Opinion No. 40
from the District Court of the Fourth Judicial District of
the State of Idaho, Valley County. Hon. Jason D. Scott,
judgment of the district court is affirmed in part,
reversed in part, and remanded for further
Office of Vernon K. Smith, Boise, for appellants. Vernon K.
Cantrill, Skinner, Lewis, Casey & Sorensen, LLP, for
respondent. Robert D. Lewis argued.
and Anne Davison appeal from the district court's order
granting summary judgment in favor of DeBest Plumbing
(DeBest). The Davisons brought this action to recover the
cost of repairing their vacation home in McCall.
2012, the Davisons hired Gould Custom Builders, Inc. (Gould)
to perform an extensive remodel of their vacation home. Gould
hired DeBest as the plumbing subcontractor. A bathtub
installed by DeBest developed a leak that caused significant
damage before it was noticed and repaired. The Davisons
sought damages based upon the contract between Gould and
DeBest and for negligence. The district court granted
DeBest's motion for summary judgment on the contract
claims because the Davisons were not in privity of contract
with DeBest. Later, the district court granted summary
judgment in favor of DeBest on the negligence claim, finding
that the Davisons had failed to comply with the requirements
of the Notice and Opportunity to Repair Act (NORA), Idaho
Code sections 6-2501-2504. On appeal, the Davisons argue that
they satisfied the requirements of NORA because DeBest
received actual notice of the claim and sent a representative
to inspect the damage. We affirm in part, reverse in part,
and remand for further proceedings.
FACTUAL AND PROCEDURAL BACKGROUND
Davisons are residents of California who own a vacation home
in McCall, Idaho. In 2012, the Davisons entered into an oral
contract with Gould to remodel the home. Gould hired DeBest
as a subcontractor to perform the plumbing work. DeBest
completed the plumbing work in the middle of June, 2013. The
home was not occupied until the Davisons arrived for their
summer vacation on July 25, 2013.
the Davisons entered the home, they noticed significant water
damage caused by a leak from a bathtub that DeBest had
installed. The Davisons contacted Gould's principal, Gil
Gould, to inform him of the damage. The next morning Gil
Gould and a DeBest employee went to the home. The DeBest
employee identified the leak, repaired it, and worked with
Gil Gould to remove some water-damaged material. DeBest
admitted that the leak was its fault and agreed to have Gould
repair the home and promised to pay for those repairs.
bill for repairing the damage was $123, 345.64. DeBest
submitted the claim to its insurer. DeBest's insurance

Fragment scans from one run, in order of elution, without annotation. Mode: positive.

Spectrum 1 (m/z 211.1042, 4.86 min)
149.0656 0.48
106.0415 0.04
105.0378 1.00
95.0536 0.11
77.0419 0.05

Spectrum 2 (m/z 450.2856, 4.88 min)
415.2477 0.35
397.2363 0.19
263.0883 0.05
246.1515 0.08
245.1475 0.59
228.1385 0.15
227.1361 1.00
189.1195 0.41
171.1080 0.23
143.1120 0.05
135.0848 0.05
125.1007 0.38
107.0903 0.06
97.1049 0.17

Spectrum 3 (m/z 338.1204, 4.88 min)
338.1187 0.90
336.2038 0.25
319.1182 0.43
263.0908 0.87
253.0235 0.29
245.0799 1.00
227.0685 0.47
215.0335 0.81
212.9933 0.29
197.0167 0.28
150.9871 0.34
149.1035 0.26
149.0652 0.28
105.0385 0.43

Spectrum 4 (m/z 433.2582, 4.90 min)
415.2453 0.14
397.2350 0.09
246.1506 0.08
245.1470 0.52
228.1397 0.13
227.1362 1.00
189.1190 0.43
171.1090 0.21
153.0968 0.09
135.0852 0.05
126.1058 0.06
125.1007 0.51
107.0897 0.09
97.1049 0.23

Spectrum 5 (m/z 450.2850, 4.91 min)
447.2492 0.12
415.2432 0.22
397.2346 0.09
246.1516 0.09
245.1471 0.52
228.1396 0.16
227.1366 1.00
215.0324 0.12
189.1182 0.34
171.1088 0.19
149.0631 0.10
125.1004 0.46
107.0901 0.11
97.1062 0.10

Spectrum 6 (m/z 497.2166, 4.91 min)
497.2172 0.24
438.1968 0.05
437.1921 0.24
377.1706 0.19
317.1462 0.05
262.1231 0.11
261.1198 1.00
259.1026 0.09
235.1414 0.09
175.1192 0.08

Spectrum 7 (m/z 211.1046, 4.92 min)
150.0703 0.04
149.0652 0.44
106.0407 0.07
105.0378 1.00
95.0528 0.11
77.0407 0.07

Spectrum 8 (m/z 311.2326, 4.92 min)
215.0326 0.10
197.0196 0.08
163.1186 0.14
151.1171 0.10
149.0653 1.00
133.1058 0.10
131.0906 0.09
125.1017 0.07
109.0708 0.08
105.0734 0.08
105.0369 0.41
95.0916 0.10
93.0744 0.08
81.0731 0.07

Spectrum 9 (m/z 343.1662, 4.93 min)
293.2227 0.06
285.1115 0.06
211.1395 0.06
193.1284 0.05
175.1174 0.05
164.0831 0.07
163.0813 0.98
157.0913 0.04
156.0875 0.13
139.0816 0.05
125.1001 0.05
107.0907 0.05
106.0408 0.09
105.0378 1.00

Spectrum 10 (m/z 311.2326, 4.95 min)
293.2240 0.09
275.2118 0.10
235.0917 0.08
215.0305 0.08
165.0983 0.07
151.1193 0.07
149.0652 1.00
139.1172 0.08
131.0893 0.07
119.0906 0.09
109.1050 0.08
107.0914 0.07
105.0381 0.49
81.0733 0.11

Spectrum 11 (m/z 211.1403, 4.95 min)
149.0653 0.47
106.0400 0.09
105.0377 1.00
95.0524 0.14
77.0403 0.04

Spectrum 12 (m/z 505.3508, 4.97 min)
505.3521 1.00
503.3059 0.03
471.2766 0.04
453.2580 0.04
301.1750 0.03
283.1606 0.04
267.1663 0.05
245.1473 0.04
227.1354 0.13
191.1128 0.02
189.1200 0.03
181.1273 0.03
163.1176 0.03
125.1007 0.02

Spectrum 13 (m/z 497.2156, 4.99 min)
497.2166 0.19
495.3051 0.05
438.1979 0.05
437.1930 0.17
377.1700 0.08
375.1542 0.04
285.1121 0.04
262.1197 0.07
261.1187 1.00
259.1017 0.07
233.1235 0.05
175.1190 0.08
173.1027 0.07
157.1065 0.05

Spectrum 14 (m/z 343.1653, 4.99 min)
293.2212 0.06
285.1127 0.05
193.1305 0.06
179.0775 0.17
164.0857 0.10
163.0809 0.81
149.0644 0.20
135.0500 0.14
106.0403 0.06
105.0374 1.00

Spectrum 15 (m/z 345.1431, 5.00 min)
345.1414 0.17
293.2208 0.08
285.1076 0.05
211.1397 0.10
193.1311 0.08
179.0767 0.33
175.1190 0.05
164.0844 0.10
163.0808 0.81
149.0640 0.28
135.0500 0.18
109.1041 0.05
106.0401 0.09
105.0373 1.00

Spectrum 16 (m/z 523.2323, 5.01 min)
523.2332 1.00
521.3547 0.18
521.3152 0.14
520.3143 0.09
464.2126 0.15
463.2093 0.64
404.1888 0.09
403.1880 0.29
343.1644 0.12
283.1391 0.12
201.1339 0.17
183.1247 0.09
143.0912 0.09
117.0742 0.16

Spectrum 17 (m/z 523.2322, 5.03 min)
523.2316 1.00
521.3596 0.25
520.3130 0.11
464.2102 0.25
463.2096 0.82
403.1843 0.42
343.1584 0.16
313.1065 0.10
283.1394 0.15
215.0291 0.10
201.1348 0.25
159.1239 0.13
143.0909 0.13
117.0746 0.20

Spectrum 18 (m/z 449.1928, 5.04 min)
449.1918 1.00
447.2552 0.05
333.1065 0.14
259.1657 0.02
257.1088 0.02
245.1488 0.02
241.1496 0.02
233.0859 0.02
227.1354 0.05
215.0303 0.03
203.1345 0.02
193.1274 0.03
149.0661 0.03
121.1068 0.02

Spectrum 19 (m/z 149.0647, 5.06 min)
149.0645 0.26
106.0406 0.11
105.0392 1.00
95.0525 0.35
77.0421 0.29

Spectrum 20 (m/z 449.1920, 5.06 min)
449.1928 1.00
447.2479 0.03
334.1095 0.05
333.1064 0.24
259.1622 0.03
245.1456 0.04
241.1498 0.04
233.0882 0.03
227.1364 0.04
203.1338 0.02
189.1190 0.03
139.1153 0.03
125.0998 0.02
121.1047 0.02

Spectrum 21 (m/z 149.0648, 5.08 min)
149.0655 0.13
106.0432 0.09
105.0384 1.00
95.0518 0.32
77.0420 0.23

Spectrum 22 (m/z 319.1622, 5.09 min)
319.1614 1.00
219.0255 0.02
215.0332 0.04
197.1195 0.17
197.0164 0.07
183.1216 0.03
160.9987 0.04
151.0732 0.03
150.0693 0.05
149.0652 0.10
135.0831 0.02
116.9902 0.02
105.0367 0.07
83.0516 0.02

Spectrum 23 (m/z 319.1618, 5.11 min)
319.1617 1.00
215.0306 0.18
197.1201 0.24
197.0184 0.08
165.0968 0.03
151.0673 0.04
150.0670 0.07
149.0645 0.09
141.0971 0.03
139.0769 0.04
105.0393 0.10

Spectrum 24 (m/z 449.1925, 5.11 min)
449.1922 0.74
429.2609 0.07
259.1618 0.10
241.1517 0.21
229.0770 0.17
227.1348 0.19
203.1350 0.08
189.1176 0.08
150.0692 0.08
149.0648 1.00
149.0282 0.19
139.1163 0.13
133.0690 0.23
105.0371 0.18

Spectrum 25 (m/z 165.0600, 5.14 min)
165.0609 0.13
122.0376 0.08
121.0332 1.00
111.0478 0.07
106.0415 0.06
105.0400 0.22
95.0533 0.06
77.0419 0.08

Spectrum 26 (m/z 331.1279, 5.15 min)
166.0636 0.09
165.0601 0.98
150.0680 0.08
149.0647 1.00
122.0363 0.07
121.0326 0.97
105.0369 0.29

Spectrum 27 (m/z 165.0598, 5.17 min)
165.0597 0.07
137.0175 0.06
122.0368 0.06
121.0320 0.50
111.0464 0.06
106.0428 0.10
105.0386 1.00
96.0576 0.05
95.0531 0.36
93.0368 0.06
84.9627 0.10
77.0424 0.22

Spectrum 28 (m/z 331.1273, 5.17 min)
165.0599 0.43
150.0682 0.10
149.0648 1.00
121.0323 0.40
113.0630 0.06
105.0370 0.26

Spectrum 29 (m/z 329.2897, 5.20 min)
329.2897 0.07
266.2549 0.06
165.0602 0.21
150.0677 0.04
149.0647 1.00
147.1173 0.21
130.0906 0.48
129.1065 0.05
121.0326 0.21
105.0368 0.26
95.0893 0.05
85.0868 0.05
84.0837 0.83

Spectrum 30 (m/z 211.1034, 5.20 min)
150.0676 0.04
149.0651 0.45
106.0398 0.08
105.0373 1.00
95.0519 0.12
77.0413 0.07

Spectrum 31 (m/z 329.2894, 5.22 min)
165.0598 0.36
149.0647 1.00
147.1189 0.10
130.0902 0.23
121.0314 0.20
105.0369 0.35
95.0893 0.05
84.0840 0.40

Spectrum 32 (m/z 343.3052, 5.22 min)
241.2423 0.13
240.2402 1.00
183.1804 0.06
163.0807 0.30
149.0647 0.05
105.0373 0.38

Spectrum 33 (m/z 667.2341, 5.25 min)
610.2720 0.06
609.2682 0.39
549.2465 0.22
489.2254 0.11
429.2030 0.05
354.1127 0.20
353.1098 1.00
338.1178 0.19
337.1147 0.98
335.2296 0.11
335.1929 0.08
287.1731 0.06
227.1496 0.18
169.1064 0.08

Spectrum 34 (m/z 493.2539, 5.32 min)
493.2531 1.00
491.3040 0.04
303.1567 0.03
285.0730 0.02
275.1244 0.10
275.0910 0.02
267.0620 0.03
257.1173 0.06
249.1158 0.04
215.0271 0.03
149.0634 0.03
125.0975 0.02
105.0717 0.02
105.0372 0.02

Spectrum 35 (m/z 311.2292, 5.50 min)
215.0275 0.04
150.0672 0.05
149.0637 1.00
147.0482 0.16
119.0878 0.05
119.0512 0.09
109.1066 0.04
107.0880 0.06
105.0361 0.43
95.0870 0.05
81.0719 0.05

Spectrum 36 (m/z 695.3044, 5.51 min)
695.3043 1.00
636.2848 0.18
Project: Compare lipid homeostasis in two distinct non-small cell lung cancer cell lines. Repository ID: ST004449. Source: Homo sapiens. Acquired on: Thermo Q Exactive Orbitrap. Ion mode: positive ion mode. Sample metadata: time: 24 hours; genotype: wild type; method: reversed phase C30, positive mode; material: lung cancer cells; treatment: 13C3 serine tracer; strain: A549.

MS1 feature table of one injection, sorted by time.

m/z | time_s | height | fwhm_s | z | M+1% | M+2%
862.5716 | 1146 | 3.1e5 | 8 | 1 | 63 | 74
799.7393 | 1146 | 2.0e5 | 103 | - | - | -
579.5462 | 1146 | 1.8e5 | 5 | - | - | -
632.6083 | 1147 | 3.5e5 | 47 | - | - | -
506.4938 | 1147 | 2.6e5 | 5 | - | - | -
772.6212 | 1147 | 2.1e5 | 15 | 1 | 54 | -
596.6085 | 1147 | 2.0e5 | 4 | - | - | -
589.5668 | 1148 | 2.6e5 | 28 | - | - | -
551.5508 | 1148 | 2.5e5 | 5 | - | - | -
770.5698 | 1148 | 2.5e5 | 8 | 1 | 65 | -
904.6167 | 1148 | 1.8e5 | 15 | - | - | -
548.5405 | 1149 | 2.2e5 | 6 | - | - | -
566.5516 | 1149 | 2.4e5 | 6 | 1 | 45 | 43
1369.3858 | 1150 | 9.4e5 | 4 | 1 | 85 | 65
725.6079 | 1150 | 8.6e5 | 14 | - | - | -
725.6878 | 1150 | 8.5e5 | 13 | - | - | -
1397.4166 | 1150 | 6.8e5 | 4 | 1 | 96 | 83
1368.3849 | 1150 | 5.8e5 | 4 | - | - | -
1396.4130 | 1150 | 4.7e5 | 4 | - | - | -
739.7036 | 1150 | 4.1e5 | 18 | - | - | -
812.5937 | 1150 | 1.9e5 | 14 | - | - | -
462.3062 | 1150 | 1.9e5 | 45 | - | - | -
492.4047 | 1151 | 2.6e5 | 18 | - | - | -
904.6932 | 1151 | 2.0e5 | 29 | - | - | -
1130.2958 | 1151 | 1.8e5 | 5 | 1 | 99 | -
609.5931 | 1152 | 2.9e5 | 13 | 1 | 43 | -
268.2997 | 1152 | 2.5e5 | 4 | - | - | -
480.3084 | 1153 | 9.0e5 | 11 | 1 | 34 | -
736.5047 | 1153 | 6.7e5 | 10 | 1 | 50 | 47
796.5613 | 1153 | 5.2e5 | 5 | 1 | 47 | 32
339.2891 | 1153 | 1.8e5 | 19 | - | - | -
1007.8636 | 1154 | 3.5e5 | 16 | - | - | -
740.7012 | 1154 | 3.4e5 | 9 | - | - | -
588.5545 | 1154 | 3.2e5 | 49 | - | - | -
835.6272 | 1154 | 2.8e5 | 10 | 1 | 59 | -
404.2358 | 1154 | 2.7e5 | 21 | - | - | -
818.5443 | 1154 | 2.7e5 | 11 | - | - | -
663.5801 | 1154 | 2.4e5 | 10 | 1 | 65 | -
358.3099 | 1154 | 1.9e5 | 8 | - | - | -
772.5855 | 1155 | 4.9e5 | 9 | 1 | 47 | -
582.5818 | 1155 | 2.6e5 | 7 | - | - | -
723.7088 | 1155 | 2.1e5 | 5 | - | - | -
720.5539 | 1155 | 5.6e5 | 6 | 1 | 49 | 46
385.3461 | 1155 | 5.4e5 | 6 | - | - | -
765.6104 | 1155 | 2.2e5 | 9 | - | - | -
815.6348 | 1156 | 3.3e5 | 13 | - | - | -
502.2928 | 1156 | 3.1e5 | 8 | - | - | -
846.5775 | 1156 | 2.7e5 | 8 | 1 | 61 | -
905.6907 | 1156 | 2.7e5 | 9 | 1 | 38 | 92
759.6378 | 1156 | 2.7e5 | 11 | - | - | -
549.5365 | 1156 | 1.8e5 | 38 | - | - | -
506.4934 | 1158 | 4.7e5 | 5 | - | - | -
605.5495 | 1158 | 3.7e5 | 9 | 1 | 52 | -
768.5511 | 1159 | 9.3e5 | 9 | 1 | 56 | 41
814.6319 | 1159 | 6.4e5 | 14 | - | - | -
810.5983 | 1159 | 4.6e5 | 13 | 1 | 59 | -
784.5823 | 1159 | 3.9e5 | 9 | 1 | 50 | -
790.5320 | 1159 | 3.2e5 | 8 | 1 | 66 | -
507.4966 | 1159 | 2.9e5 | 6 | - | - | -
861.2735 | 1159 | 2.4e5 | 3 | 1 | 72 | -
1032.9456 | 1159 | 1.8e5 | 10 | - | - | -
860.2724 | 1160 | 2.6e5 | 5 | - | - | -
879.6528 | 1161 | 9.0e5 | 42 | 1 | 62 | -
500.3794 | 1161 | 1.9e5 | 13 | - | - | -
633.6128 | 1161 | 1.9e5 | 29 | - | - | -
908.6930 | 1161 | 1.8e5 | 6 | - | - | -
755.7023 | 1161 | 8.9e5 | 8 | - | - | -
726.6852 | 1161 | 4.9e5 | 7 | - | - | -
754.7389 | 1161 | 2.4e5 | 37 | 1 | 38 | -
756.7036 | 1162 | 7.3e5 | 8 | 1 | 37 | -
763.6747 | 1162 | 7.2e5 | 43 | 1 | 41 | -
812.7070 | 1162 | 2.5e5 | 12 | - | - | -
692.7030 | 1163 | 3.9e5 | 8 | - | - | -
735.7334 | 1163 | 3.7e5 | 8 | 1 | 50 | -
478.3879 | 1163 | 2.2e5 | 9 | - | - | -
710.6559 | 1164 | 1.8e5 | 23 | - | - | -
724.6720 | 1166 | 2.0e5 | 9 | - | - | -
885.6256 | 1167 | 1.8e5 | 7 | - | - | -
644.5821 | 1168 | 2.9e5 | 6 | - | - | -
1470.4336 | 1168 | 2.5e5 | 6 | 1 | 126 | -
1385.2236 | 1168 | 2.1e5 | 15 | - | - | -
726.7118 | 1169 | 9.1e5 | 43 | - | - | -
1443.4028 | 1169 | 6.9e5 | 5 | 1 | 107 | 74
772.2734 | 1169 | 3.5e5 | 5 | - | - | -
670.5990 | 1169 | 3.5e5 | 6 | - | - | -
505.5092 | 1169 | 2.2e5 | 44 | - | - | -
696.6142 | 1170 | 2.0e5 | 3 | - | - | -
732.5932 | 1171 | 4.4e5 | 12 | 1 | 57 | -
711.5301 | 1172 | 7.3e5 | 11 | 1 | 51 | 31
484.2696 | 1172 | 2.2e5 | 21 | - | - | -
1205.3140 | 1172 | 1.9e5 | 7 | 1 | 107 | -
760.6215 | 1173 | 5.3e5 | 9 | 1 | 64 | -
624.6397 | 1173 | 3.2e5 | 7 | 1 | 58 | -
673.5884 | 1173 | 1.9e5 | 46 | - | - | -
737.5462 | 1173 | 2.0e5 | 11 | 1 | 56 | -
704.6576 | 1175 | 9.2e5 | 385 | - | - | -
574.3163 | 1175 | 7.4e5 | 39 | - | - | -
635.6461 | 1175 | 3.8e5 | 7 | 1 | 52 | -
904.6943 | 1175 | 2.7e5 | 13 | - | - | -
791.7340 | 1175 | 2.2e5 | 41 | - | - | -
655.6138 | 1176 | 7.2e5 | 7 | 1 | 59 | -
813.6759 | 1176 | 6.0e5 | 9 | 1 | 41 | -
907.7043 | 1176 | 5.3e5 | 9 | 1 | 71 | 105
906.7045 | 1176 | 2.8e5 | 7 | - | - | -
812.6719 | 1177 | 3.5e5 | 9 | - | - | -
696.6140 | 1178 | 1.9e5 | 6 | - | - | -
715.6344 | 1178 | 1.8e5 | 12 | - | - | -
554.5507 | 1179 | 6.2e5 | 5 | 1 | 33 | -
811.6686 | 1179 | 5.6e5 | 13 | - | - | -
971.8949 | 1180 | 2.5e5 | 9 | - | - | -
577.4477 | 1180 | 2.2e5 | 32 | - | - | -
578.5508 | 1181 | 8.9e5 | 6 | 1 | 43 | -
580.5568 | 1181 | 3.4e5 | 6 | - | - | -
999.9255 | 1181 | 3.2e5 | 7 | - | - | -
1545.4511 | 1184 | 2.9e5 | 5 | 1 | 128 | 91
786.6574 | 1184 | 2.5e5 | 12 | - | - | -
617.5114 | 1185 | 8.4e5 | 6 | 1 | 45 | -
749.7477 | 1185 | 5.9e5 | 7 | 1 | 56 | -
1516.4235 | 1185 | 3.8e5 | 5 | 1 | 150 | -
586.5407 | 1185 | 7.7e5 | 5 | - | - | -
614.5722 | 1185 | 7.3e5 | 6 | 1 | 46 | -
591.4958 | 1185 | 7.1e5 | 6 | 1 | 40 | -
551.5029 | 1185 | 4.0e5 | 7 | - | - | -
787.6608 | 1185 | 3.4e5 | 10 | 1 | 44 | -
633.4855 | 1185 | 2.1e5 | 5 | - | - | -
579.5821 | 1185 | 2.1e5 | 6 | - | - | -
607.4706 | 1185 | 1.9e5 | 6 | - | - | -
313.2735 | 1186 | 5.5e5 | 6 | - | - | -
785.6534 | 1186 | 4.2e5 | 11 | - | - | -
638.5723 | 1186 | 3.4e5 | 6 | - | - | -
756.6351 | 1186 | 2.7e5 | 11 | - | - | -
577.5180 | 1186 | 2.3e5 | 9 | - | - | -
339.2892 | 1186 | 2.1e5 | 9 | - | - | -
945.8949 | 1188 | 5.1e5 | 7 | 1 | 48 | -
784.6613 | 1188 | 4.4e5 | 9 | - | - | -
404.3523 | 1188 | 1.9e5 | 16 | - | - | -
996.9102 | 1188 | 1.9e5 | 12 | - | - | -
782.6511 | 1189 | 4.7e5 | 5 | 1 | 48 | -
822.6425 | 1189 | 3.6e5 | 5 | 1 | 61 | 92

company hired an adjuster who estimated that the cost of
repairs should have been $24, 005.06. The Davisons and DeBest
were unable to reach an agreement regarding the repair costs
and the Davisons initiated this action on July 21, 2015.
their complaint, the Davisons asserted that DeBest had
breached its contract with Gould and several warranties
connected with that contract. The Davisons also asserted that
DeBest had been negligent in the installation of the bathtub
and the water damage was the result of that negligence.
February 24, 2016, DeBest moved for summary judgment, arguing
that because the Davisons were not in privity of contract
with DeBest they could not sue to enforce the contract
between Gould and DeBest. DeBest also argued that a lack of
privity barred the Davisons' negligence claim. The
Davisons responded that privity was not required because NORA
abrogated the privity requirement. The district court held
that NORA did not abrogate the common law requirement of
privity and granted summary judgment as to the contract
claims. While the district court found that lack of privity
prevented the Davisons from pursuing their contractual
claims, it held that privity was not a requirement for the
negligence claim and partially denied DeBest's motion for
Davisons then filed a motion for permissive appeal which the
district court denied. This Court likewise denied the
Davisons' motion for permissive appeal. The Davisons then
filed a motion with the district court seeking confirmation
that NORA applied to their action. The district court
understood this as a motion for partial summary judgment
regarding NORA. DeBest filed a motion for summary judgment
arguing that the Davisons' negligence claim should be
dismissed because the Davisons failed to comply with NORA.
hearing on the motions, the district court held that NORA
applied to this action because the work undertaken on the
vacation home could be considered a substantial remodel. The
district court also held that the Davisons had failed to
comply with the requirements of NORA and dismissed the case.
The Davisons timely appealed.